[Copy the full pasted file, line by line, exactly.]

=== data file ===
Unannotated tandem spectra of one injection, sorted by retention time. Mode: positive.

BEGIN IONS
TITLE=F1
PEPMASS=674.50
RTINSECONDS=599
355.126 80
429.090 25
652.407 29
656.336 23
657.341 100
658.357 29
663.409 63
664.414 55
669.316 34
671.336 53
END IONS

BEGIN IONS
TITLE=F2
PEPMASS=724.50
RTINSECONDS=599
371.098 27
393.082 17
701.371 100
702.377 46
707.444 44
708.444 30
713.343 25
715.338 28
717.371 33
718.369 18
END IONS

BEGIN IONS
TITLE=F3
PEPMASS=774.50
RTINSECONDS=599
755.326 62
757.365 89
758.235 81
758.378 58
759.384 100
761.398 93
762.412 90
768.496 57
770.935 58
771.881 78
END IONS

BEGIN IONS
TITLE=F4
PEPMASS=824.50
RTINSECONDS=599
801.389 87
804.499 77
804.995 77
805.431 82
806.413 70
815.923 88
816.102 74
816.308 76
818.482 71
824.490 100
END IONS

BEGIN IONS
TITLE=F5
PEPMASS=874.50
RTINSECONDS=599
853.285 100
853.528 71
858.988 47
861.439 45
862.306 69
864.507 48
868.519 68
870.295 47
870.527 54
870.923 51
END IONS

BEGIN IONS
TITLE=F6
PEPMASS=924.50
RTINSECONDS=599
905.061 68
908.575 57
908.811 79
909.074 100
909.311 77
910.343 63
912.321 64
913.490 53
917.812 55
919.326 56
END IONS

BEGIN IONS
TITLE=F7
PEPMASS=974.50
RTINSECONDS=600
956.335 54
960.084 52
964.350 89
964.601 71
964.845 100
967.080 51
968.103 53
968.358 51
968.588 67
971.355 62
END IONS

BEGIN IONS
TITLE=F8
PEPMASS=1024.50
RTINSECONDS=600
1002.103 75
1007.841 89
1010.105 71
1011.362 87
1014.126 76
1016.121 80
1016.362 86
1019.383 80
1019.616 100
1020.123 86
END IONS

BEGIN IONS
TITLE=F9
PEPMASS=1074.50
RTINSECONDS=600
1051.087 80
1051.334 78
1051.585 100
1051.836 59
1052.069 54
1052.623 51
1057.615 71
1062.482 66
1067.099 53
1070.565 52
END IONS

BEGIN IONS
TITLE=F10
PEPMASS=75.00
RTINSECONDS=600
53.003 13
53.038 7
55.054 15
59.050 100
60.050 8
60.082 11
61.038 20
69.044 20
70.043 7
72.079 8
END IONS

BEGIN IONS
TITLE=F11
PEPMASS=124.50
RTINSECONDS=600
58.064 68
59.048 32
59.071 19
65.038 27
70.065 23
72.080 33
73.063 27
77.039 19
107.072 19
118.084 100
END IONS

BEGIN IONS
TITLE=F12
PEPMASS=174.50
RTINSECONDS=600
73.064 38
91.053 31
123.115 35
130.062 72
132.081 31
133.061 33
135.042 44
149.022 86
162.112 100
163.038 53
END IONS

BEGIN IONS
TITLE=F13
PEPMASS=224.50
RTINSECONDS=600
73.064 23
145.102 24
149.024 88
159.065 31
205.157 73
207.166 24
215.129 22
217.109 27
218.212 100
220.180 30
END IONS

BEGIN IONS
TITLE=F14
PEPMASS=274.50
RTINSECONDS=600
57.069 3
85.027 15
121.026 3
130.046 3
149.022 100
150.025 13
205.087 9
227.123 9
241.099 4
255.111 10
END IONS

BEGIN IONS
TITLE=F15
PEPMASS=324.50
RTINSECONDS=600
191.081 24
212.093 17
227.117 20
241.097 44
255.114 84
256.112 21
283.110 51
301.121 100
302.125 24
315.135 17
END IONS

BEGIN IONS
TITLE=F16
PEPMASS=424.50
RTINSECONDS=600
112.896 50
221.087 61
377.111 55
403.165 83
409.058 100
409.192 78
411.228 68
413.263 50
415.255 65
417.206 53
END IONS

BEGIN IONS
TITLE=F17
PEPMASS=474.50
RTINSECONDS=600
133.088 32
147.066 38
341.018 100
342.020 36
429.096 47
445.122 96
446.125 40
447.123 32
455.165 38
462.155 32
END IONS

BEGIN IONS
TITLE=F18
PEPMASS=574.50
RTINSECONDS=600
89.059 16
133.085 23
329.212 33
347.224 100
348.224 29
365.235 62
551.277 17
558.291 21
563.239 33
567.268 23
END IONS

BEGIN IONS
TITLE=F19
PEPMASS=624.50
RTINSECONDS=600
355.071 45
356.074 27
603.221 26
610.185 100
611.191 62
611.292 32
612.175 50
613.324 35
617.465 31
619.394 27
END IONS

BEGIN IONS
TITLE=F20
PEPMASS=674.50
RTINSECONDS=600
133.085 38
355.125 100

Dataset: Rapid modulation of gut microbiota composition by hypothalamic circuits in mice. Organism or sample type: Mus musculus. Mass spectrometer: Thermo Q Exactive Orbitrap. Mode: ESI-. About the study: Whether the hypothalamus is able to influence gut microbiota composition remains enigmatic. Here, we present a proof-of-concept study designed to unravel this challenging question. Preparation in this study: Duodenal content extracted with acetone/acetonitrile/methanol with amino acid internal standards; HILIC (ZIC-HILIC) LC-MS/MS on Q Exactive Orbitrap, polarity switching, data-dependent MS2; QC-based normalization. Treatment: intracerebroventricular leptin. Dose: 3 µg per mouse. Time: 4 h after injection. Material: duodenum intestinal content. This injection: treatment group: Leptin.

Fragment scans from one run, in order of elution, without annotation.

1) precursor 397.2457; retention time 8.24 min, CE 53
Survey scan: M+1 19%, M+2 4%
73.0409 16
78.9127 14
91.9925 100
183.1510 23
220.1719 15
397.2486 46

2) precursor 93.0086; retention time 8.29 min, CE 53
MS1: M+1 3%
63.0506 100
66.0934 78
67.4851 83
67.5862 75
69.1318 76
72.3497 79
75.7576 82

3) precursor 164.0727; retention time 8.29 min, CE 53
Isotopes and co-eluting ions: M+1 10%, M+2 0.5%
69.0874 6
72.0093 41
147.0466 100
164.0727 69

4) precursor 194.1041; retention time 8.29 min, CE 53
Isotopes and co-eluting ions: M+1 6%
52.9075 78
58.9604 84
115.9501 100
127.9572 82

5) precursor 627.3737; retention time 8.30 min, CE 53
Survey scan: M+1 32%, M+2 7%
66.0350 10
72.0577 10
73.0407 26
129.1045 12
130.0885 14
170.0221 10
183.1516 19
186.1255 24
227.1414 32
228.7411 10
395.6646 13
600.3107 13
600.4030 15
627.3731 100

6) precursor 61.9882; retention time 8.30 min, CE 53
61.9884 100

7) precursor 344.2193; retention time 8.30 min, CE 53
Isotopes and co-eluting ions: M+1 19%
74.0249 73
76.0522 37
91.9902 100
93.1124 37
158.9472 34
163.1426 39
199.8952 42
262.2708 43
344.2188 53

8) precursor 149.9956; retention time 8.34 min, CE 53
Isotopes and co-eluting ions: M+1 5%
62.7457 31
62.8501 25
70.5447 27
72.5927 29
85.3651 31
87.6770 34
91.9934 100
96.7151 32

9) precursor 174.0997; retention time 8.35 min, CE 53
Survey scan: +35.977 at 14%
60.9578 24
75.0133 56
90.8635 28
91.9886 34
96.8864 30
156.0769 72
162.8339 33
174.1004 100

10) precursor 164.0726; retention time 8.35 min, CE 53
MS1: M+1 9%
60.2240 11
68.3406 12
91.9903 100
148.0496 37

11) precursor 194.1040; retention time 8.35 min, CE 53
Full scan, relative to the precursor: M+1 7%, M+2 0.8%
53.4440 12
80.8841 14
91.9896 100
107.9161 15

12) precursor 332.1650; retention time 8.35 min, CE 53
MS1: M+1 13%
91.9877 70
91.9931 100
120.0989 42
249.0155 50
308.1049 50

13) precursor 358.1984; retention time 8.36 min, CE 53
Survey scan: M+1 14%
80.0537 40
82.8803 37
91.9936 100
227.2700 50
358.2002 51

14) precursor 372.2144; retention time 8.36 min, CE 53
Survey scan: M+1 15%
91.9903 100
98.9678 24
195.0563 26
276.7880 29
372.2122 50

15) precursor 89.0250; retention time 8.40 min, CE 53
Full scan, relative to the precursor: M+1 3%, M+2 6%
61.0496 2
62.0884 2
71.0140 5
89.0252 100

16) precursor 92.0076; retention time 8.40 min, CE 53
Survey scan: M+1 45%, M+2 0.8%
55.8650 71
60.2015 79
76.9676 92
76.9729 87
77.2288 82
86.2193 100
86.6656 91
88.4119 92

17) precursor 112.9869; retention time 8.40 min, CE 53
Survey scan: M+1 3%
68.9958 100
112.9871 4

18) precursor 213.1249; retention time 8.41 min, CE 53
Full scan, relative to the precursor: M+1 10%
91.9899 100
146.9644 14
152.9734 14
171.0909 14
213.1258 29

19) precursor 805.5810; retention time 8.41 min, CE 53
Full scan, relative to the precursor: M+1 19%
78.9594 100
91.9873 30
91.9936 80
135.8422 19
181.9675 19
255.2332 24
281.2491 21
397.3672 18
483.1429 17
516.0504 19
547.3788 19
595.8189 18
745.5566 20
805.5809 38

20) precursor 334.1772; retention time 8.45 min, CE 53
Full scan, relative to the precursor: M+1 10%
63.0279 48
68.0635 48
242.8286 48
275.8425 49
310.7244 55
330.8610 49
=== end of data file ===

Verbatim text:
Unannotated tandem spectra of one injection, sorted by retention time. Mode: positive.

BEGIN IONS
TITLE=F1
PEPMASS=674.50
RTINSECONDS=599
355.126 80
429.090 25
652.407 29
656.336 23
657.341 100
658.357 29
663.409 63
664.414 55
669.316 34
671.336 53
END IONS

BEGIN IONS
TITLE=F2
PEPMASS=724.50
RTINSECONDS=599
371.098 27
393.082 17
701.371 100
702.377 46
707.444 44
708.444 30
713.343 25
715.338 28
717.371 33
718.369 18
END IONS

BEGIN IONS
TITLE=F3
PEPMASS=774.50
RTINSECONDS=599
755.326 62
757.365 89
758.235 81
758.378 58
759.384 100
761.398 93
762.412 90
768.496 57
770.935 58
771.881 78
END IONS

BEGIN IONS
TITLE=F4
PEPMASS=824.50
RTINSECONDS=599
801.389 87
804.499 77
804.995 77
805.431 82
806.413 70
815.923 88
816.102 74
816.308 76
818.482 71
824.490 100
END IONS

BEGIN IONS
TITLE=F5
PEPMASS=874.50
RTINSECONDS=599
853.285 100
853.528 71
858.988 47
861.439 45
862.306 69
864.507 48
868.519 68
870.295 47
870.527 54
870.923 51
END IONS

BEGIN IONS
TITLE=F6
PEPMASS=924.50
RTINSECONDS=599
905.061 68
908.575 57
908.811 79
909.074 100
909.311 77
910.343 63
912.321 64
913.490 53
917.812 55
919.326 56
END IONS

BEGIN IONS
TITLE=F7
PEPMASS=974.50
RTINSECONDS=600
956.335 54
960.084 52
964.350 89
964.601 71
964.845 100
967.080 51
968.103 53
968.358 51
968.588 67
971.355 62
END IONS

BEGIN IONS
TITLE=F8
PEPMASS=1024.50
RTINSECONDS=600
1002.103 75
1007.841 89
1010.105 71
1011.362 87
1014.126 76
1016.121 80
1016.362 86
1019.383 80
1019.616 100
1020.123 86
END IONS

BEGIN IONS
TITLE=F9
PEPMASS=1074.50
RTINSECONDS=600
1051.087 80
1051.334 78
1051.585 100
1051.836 59
1052.069 54
1052.623 51
1057.615 71
1062.482 66
1067.099 53
1070.565 52
END IONS

BEGIN IONS
TITLE=F10
PEPMASS=75.00
RTINSECONDS=600
53.003 13
53.038 7
55.054 15
59.050 100
60.050 8
60.082 11
61.038 20
69.044 20
70.043 7
72.079 8
END IONS

BEGIN IONS
TITLE=F11
PEPMASS=124.50
RTINSECONDS=600
58.064 68
59.048 32
59.071 19
65.038 27
70.065 23
72.080 33
73.063 27
77.039 19
107.072 19
118.084 100
END IONS

BEGIN IONS
TITLE=F12
PEPMASS=174.50
RTINSECONDS=600
73.064 38
91.053 31
123.115 35
130.062 72
132.081 31
133.061 33
135.042 44
149.022 86
162.112 100
163.038 53
END IONS

BEGIN IONS
TITLE=F13
PEPMASS=224.50
RTINSECONDS=600
73.064 23
145.102 24
149.024 88
159.065 31
205.157 73
207.166 24
215.129 22
217.109 27
218.212 100
220.180 30
END IONS

BEGIN IONS
TITLE=F14
PEPMASS=274.50
RTINSECONDS=600
57.069 3
85.027 15
121.026 3
130.046 3
149.022 100
150.025 13
205.087 9
227.123 9
241.099 4
255.111 10
END IONS

BEGIN IONS
TITLE=F15
PEPMASS=324.50
RTINSECONDS=600
191.081 24
212.093 17
227.117 20
241.097 44
255.114 84
256.112 21
283.110 51
301.121 100
302.125 24
315.135 17
END IONS

BEGIN IONS
TITLE=F16
PEPMASS=424.50
RTINSECONDS=600
112.896 50
221.087 61
377.111 55
403.165 83
409.058 100
409.192 78
411.228 68
413.263 50
415.255 65
417.206 53
END IONS

BEGIN IONS
TITLE=F17
PEPMASS=474.50
RTINSECONDS=600
133.088 32
147.066 38
341.018 100
342.020 36
429.096 47
445.122 96
446.125 40
447.123 32
455.165 38
462.155 32
END IONS

BEGIN IONS
TITLE=F18
PEPMASS=574.50
RTINSECONDS=600
89.059 16
133.085 23
329.212 33
347.224 100
348.224 29
365.235 62
551.277 17
558.291 21
563.239 33
567.268 23
END IONS

BEGIN IONS
TITLE=F19
PEPMASS=624.50
RTINSECONDS=600
355.071 45
356.074 27
603.221 26
610.185 100
611.191 62
611.292 32
612.175 50
613.324 35
617.465 31
619.394 27
END IONS

BEGIN IONS
TITLE=F20
PEPMASS=674.50
RTINSECONDS=600
133.085 38
355.125 100

Dataset: Rapid modulation of gut microbiota composition by hypothalamic circuits in mice. Organism or sample type: Mus musculus. Mass spectrometer: Thermo Q Exactive Orbitrap. Mode: ESI-. About the study: Whether the hypothalamus is able to influence gut microbiota composition remains enigmatic. Here, we present a proof-of-concept study designed to unravel this challenging question. Preparation in this study: Duodenal content extracted with acetone/acetonitrile/methanol with amino acid internal standards; HILIC (ZIC-HILIC) LC-MS/MS on Q Exactive Orbitrap, polarity switching, data-dependent MS2; QC-based normalization. Treatment: intracerebroventricular leptin. Dose: 3 µg per mouse. Time: 4 h after injection. Material: duodenum intestinal content. This injection: treatment group: Leptin.

Fragment scans from one run, in order of elution, without annotation.

1) precursor 397.2457; retention time 8.24 min, CE 53
Survey scan: M+1 19%, M+2 4%
73.0409 16
78.9127 14
91.9925 100
183.1510 23
220.1719 15
397.2486 46

2) precursor 93.0086; retention time 8.29 min, CE 53
MS1: M+1 3%
63.0506 100
66.0934 78
67.4851 83
67.5862 75
69.1318 76
72.3497 79
75.7576 82

3) precursor 164.0727; retention time 8.29 min, CE 53
Isotopes and co-eluting ions: M+1 10%, M+2 0.5%
69.0874 6
72.0093 41
147.0466 100
164.0727 69

4) precursor 194.1041; retention time 8.29 min, CE 53
Isotopes and co-eluting ions: M+1 6%
52.9075 78
58.9604 84
115.9501 100
127.9572 82

5) precursor 627.3737; retention time 8.30 min, CE 53
Survey scan: M+1 32%, M+2 7%
66.0350 10
72.0577 10
73.0407 26
129.1045 12
130.0885 14
170.0221 10
183.1516 19
186.1255 24
227.1414 32
228.7411 10
395.6646 13
600.3107 13
600.4030 15
627.3731 100

6) precursor 61.9882; retention time 8.30 min, CE 53
61.9884 100

7) precursor 344.2193; retention time 8.30 min, CE 53
Isotopes and co-eluting ions: M+1 19%
74.0249 73
76.0522 37
91.9902 100
93.1124 37
158.9472 34
163.1426 39
199.8952 42
262.2708 43
344.2188 53

8) precursor 149.9956; retention time 8.34 min, CE 53
Isotopes and co-eluting ions: M+1 5%
62.7457 31
62.8501 25
70.5447 27
72.5927 29
85.3651 31
87.6770 34
91.9934 100
96.7151 32

9) precursor 174.0997; retention time 8.35 min, CE 53
Survey scan: +35.977 at 14%
60.9578 24
75.0133 56
90.8635 28
91.9886 34
96.8864 30
156.0769 72
162.8339 33
174.1004 100

10) precursor 164.0726; retention time 8.35 min, CE 53
MS1: M+1 9%
60.2240 11
68.3406 12
91.9903 100
148.0496 37

11) precursor 194.1040; retention time 8.35 min, CE 53
Full scan, relative to the precursor: M+1 7%, M+2 0.8%
53.4440 12
80.8841 14
91.9896 100
107.9161 15

12) precursor 332.1650; retention time 8.35 min, CE 53
MS1: M+1 13%
91.9877 70
91.9931 100
120.0989 42
249.0155 50
308.1049 50

13) precursor 358.1984; retention time 8.36 min, CE 53
Survey scan: M+1 14%
80.0537 40
82.8803 37
91.9936 100
227.2700 50
358.2002 51

14) precursor 372.2144; retention time 8.36 min, CE 53
Survey scan: M+1 15%
91.9903 100
98.9678 24
195.0563 26
276.7880 29
372.2122 50

15) precursor 89.0250; retention time 8.40 min, CE 53
Full scan, relative to the precursor: M+1 3%, M+2 6%
61.0496 2
62.0884 2
71.0140 5
89.0252 100

16) precursor 92.0076; retention time 8.40 min, CE 53
Survey scan: M+1 45%, M+2 0.8%
55.8650 71
60.2015 79
76.9676 92
76.9729 87
77.2288 82
86.2193 100
86.6656 91
88.4119 92

17) precursor 112.9869; retention time 8.40 min, CE 53
Survey scan: M+1 3%
68.9958 100
112.9871 4

18) precursor 213.1249; retention time 8.41 min, CE 53
Full scan, relative to the precursor: M+1 10%
91.9899 100
146.9644 14
152.9734 14
171.0909 14
213.1258 29

19) precursor 805.5810; retention time 8.41 min, CE 53
Full scan, relative to the precursor: M+1 19%
78.9594 100
91.9873 30
91.9936 80
135.8422 19
181.9675 19
255.2332 24
281.2491 21
397.3672 18
483.1429 17
516.0504 19
547.3788 19
595.8189 18
745.5566 20
805.5809 38

20) precursor 334.1772; retention time 8.45 min, CE 53
Full scan, relative to the precursor: M+1 10%
63.0279 48
68.0635 48
242.8286 48
275.8425 49
310.7244 55
330.8610 49